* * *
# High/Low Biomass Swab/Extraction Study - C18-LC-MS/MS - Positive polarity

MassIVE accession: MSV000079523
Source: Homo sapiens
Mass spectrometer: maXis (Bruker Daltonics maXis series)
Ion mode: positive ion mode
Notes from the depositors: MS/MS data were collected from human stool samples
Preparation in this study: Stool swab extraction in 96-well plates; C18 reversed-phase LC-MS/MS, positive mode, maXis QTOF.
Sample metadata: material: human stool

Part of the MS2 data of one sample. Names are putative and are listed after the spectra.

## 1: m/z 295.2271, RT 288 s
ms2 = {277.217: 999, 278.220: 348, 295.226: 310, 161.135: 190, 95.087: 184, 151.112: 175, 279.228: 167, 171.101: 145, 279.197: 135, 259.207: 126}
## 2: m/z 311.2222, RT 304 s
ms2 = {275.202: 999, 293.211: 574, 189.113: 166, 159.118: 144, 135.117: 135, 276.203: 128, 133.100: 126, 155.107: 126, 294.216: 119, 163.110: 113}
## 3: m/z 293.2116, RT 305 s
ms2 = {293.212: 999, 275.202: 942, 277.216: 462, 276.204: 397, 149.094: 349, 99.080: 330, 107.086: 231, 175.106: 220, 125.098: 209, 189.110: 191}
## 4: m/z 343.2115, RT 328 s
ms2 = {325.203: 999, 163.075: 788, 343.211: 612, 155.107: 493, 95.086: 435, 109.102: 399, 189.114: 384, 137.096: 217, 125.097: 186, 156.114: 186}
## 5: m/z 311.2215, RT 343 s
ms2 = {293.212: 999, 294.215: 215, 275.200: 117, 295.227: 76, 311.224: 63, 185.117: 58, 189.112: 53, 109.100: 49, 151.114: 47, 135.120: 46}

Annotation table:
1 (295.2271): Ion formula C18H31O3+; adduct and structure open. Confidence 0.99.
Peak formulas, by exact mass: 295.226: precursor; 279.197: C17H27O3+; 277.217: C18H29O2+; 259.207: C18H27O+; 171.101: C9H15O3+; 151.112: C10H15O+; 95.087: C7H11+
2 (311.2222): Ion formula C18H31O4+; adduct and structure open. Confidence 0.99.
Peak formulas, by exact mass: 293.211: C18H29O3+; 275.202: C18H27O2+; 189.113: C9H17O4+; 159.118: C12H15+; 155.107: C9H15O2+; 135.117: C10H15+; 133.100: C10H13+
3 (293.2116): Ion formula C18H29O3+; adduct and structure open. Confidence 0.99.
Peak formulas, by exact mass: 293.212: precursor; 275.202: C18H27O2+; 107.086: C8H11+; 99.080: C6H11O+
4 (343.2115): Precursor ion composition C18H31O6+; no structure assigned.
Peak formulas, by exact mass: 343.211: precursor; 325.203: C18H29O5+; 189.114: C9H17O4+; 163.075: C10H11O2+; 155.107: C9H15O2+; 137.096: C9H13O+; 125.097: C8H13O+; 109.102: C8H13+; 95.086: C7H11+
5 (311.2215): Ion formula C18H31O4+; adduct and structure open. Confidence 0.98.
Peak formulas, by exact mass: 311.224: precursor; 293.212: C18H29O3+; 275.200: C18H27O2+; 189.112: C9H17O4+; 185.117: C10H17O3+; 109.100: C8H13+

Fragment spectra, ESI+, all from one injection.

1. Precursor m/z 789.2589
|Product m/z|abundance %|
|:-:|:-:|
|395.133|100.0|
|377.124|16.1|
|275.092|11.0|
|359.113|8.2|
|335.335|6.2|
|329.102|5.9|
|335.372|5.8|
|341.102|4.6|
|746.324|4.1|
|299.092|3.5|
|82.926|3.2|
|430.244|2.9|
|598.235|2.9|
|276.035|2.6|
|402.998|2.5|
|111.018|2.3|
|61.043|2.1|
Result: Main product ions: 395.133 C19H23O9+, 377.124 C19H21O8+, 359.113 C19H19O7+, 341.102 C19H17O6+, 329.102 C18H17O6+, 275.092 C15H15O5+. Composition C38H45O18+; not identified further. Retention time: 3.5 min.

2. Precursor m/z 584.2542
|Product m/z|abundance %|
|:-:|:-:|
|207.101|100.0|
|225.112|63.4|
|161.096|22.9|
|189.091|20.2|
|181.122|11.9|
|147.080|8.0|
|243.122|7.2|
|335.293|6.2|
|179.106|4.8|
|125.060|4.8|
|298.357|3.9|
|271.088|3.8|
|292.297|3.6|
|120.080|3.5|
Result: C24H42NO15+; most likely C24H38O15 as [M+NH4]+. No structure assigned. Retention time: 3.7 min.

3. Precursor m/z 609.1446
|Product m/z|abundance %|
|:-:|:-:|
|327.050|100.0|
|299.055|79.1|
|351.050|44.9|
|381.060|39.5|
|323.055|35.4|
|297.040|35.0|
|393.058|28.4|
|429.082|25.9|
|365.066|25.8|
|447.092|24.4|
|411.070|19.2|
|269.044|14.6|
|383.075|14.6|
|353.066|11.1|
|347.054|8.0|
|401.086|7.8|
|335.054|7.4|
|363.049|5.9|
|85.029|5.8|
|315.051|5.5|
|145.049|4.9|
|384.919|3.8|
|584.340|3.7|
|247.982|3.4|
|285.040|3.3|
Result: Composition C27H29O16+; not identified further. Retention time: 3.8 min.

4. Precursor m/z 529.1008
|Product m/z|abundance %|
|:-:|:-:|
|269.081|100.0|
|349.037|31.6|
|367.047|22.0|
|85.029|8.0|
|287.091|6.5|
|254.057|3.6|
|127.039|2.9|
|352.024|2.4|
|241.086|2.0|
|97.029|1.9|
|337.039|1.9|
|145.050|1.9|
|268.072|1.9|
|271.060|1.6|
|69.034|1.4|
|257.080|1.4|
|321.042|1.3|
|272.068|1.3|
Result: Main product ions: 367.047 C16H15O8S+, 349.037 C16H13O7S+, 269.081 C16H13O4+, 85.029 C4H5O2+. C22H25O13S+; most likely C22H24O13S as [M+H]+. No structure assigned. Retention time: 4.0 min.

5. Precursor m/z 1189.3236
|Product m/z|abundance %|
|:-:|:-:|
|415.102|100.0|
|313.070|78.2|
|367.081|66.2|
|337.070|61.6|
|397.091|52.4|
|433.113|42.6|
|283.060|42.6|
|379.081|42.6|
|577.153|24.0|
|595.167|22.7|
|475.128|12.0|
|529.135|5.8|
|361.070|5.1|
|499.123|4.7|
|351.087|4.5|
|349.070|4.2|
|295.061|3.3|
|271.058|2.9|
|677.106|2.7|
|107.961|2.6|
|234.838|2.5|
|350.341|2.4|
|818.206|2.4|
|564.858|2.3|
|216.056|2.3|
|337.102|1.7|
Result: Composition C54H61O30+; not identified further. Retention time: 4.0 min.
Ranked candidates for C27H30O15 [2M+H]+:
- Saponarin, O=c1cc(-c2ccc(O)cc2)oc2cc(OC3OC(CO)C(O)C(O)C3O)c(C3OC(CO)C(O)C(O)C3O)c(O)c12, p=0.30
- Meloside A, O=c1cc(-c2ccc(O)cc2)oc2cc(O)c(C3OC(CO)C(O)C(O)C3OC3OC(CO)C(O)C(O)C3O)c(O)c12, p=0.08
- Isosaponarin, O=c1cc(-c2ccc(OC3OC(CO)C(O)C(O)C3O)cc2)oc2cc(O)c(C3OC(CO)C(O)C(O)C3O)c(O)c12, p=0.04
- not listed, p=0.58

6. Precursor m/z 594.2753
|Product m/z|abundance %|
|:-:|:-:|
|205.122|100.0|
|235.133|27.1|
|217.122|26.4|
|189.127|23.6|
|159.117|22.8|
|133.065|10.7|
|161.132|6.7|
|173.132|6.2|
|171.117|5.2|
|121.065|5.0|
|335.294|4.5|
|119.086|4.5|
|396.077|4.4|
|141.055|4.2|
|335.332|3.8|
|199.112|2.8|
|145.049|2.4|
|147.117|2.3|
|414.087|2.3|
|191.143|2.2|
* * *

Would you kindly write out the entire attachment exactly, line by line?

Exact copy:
# High/Low Biomass Swab/Extraction Study - C18-LC-MS/MS - Positive polarity

MassIVE accession: MSV000079523
Source: Homo sapiens
Mass spectrometer: maXis (Bruker Daltonics maXis series)
Ion mode: positive ion mode
Notes from the depositors: MS/MS data were collected from human stool samples
Preparation in this study: Stool swab extraction in 96-well plates; C18 reversed-phase LC-MS/MS, positive mode, maXis QTOF.
Sample metadata: material: human stool

Part of the MS2 data of one sample. Names are putative and are listed after the spectra.

## 1: m/z 295.2271, RT 288 s
ms2 = {277.217: 999, 278.220: 348, 295.226: 310, 161.135: 190, 95.087: 184, 151.112: 175, 279.228: 167, 171.101: 145, 279.197: 135, 259.207: 126}
## 2: m/z 311.2222, RT 304 s
ms2 = {275.202: 999, 293.211: 574, 189.113: 166, 159.118: 144, 135.117: 135, 276.203: 128, 133.100: 126, 155.107: 126, 294.216: 119, 163.110: 113}
## 3: m/z 293.2116, RT 305 s
ms2 = {293.212: 999, 275.202: 942, 277.216: 462, 276.204: 397, 149.094: 349, 99.080: 330, 107.086: 231, 175.106: 220, 125.098: 209, 189.110: 191}
## 4: m/z 343.2115, RT 328 s
ms2 = {325.203: 999, 163.075: 788, 343.211: 612, 155.107: 493, 95.086: 435, 109.102: 399, 189.114: 384, 137.096: 217, 125.097: 186, 156.114: 186}
## 5: m/z 311.2215, RT 343 s
ms2 = {293.212: 999, 294.215: 215, 275.200: 117, 295.227: 76, 311.224: 63, 185.117: 58, 189.112: 53, 109.100: 49, 151.114: 47, 135.120: 46}

Annotation table:
1 (295.2271): Ion formula C18H31O3+; adduct and structure open. Confidence 0.99.
Peak formulas, by exact mass: 295.226: precursor; 279.197: C17H27O3+; 277.217: C18H29O2+; 259.207: C18H27O+; 171.101: C9H15O3+; 151.112: C10H15O+; 95.087: C7H11+
2 (311.2222): Ion formula C18H31O4+; adduct and structure open. Confidence 0.99.
Peak formulas, by exact mass: 293.211: C18H29O3+; 275.202: C18H27O2+; 189.113: C9H17O4+; 159.118: C12H15+; 155.107: C9H15O2+; 135.117: C10H15+; 133.100: C10H13+
3 (293.2116): Ion formula C18H29O3+; adduct and structure open. Confidence 0.99.
Peak formulas, by exact mass: 293.212: precursor; 275.202: C18H27O2+; 107.086: C8H11+; 99.080: C6H11O+
4 (343.2115): Precursor ion composition C18H31O6+; no structure assigned.
Peak formulas, by exact mass: 343.211: precursor; 325.203: C18H29O5+; 189.114: C9H17O4+; 163.075: C10H11O2+; 155.107: C9H15O2+; 137.096: C9H13O+; 125.097: C8H13O+; 109.102: C8H13+; 95.086: C7H11+
5 (311.2215): Ion formula C18H31O4+; adduct and structure open. Confidence 0.98.
Peak formulas, by exact mass: 311.224: precursor; 293.212: C18H29O3+; 275.200: C18H27O2+; 189.112: C9H17O4+; 185.117: C10H17O3+; 109.100: C8H13+

Fragment spectra, ESI+, all from one injection.

1. Precursor m/z 789.2589
|Product m/z|abundance %|
|:-:|:-:|
|395.133|100.0|
|377.124|16.1|
|275.092|11.0|
|359.113|8.2|
|335.335|6.2|
|329.102|5.9|
|335.372|5.8|
|341.102|4.6|
|746.324|4.1|
|299.092|3.5|
|82.926|3.2|
|430.244|2.9|
|598.235|2.9|
|276.035|2.6|
|402.998|2.5|
|111.018|2.3|
|61.043|2.1|
Result: Main product ions: 395.133 C19H23O9+, 377.124 C19H21O8+, 359.113 C19H19O7+, 341.102 C19H17O6+, 329.102 C18H17O6+, 275.092 C15H15O5+. Composition C38H45O18+; not identified further. Retention time: 3.5 min.

2. Precursor m/z 584.2542
|Product m/z|abundance %|
|:-:|:-:|
|207.101|100.0|
|225.112|63.4|
|161.096|22.9|
|189.091|20.2|
|181.122|11.9|
|147.080|8.0|
|243.122|7.2|
|335.293|6.2|
|179.106|4.8|
|125.060|4.8|
|298.357|3.9|
|271.088|3.8|
|292.297|3.6|
|120.080|3.5|
Result: C24H42NO15+; most likely C24H38O15 as [M+NH4]+. No structure assigned. Retention time: 3.7 min.

3. Precursor m/z 609.1446
|Product m/z|abundance %|
|:-:|:-:|
|327.050|100.0|
|299.055|79.1|
|351.050|44.9|
|381.060|39.5|
|323.055|35.4|
|297.040|35.0|
|393.058|28.4|
|429.082|25.9|
|365.066|25.8|
|447.092|24.4|
|411.070|19.2|
|269.044|14.6|
|383.075|14.6|
|353.066|11.1|
|347.054|8.0|
|401.086|7.8|
|335.054|7.4|
|363.049|5.9|
|85.029|5.8|
|315.051|5.5|
|145.049|4.9|
|384.919|3.8|
|584.340|3.7|
|247.982|3.4|
|285.040|3.3|
Result: Composition C27H29O16+; not identified further. Retention time: 3.8 min.

4. Precursor m/z 529.1008
|Product m/z|abundance %|
|:-:|:-:|
|269.081|100.0|
|349.037|31.6|
|367.047|22.0|
|85.029|8.0|
|287.091|6.5|
|254.057|3.6|
|127.039|2.9|
|352.024|2.4|
|241.086|2.0|
|97.029|1.9|
|337.039|1.9|
|145.050|1.9|
|268.072|1.9|
|271.060|1.6|
|69.034|1.4|
|257.080|1.4|
|321.042|1.3|
|272.068|1.3|
Result: Main product ions: 367.047 C16H15O8S+, 349.037 C16H13O7S+, 269.081 C16H13O4+, 85.029 C4H5O2+. C22H25O13S+; most likely C22H24O13S as [M+H]+. No structure assigned. Retention time: 4.0 min.

5. Precursor m/z 1189.3236
|Product m/z|abundance %|
|:-:|:-:|
|415.102|100.0|
|313.070|78.2|
|367.081|66.2|
|337.070|61.6|
|397.091|52.4|
|433.113|42.6|
|283.060|42.6|
|379.081|42.6|
|577.153|24.0|
|595.167|22.7|
|475.128|12.0|
|529.135|5.8|
|361.070|5.1|
|499.123|4.7|
|351.087|4.5|
|349.070|4.2|
|295.061|3.3|
|271.058|2.9|
|677.106|2.7|
|107.961|2.6|
|234.838|2.5|
|350.341|2.4|
|818.206|2.4|
|564.858|2.3|
|216.056|2.3|
|337.102|1.7|
Result: Composition C54H61O30+; not identified further. Retention time: 4.0 min.
Ranked candidates for C27H30O15 [2M+H]+:
- Saponarin, O=c1cc(-c2ccc(O)cc2)oc2cc(OC3OC(CO)C(O)C(O)C3O)c(C3OC(CO)C(O)C(O)C3O)c(O)c12, p=0.30
- Meloside A, O=c1cc(-c2ccc(O)cc2)oc2cc(O)c(C3OC(CO)C(O)C(O)C3OC3OC(CO)C(O)C(O)C3O)c(O)c12, p=0.08
- Isosaponarin, O=c1cc(-c2ccc(OC3OC(CO)C(O)C(O)C3O)cc2)oc2cc(O)c(C3OC(CO)C(O)C(O)C3O)c(O)c12, p=0.04
- not listed, p=0.58

6. Precursor m/z 594.2753
|Product m/z|abundance %|
|:-:|:-:|
|205.122|100.0|
|235.133|27.1|
|217.122|26.4|
|189.127|23.6|
|159.117|22.8|
|133.065|10.7|
|161.132|6.7|
|173.132|6.2|
|171.117|5.2|
|121.065|5.0|
|335.294|4.5|
|119.086|4.5|
|396.077|4.4|
|141.055|4.2|
|335.332|3.8|
|199.112|2.8|
|145.049|2.4|
|147.117|2.3|
|414.087|2.3|
|191.143|2.2|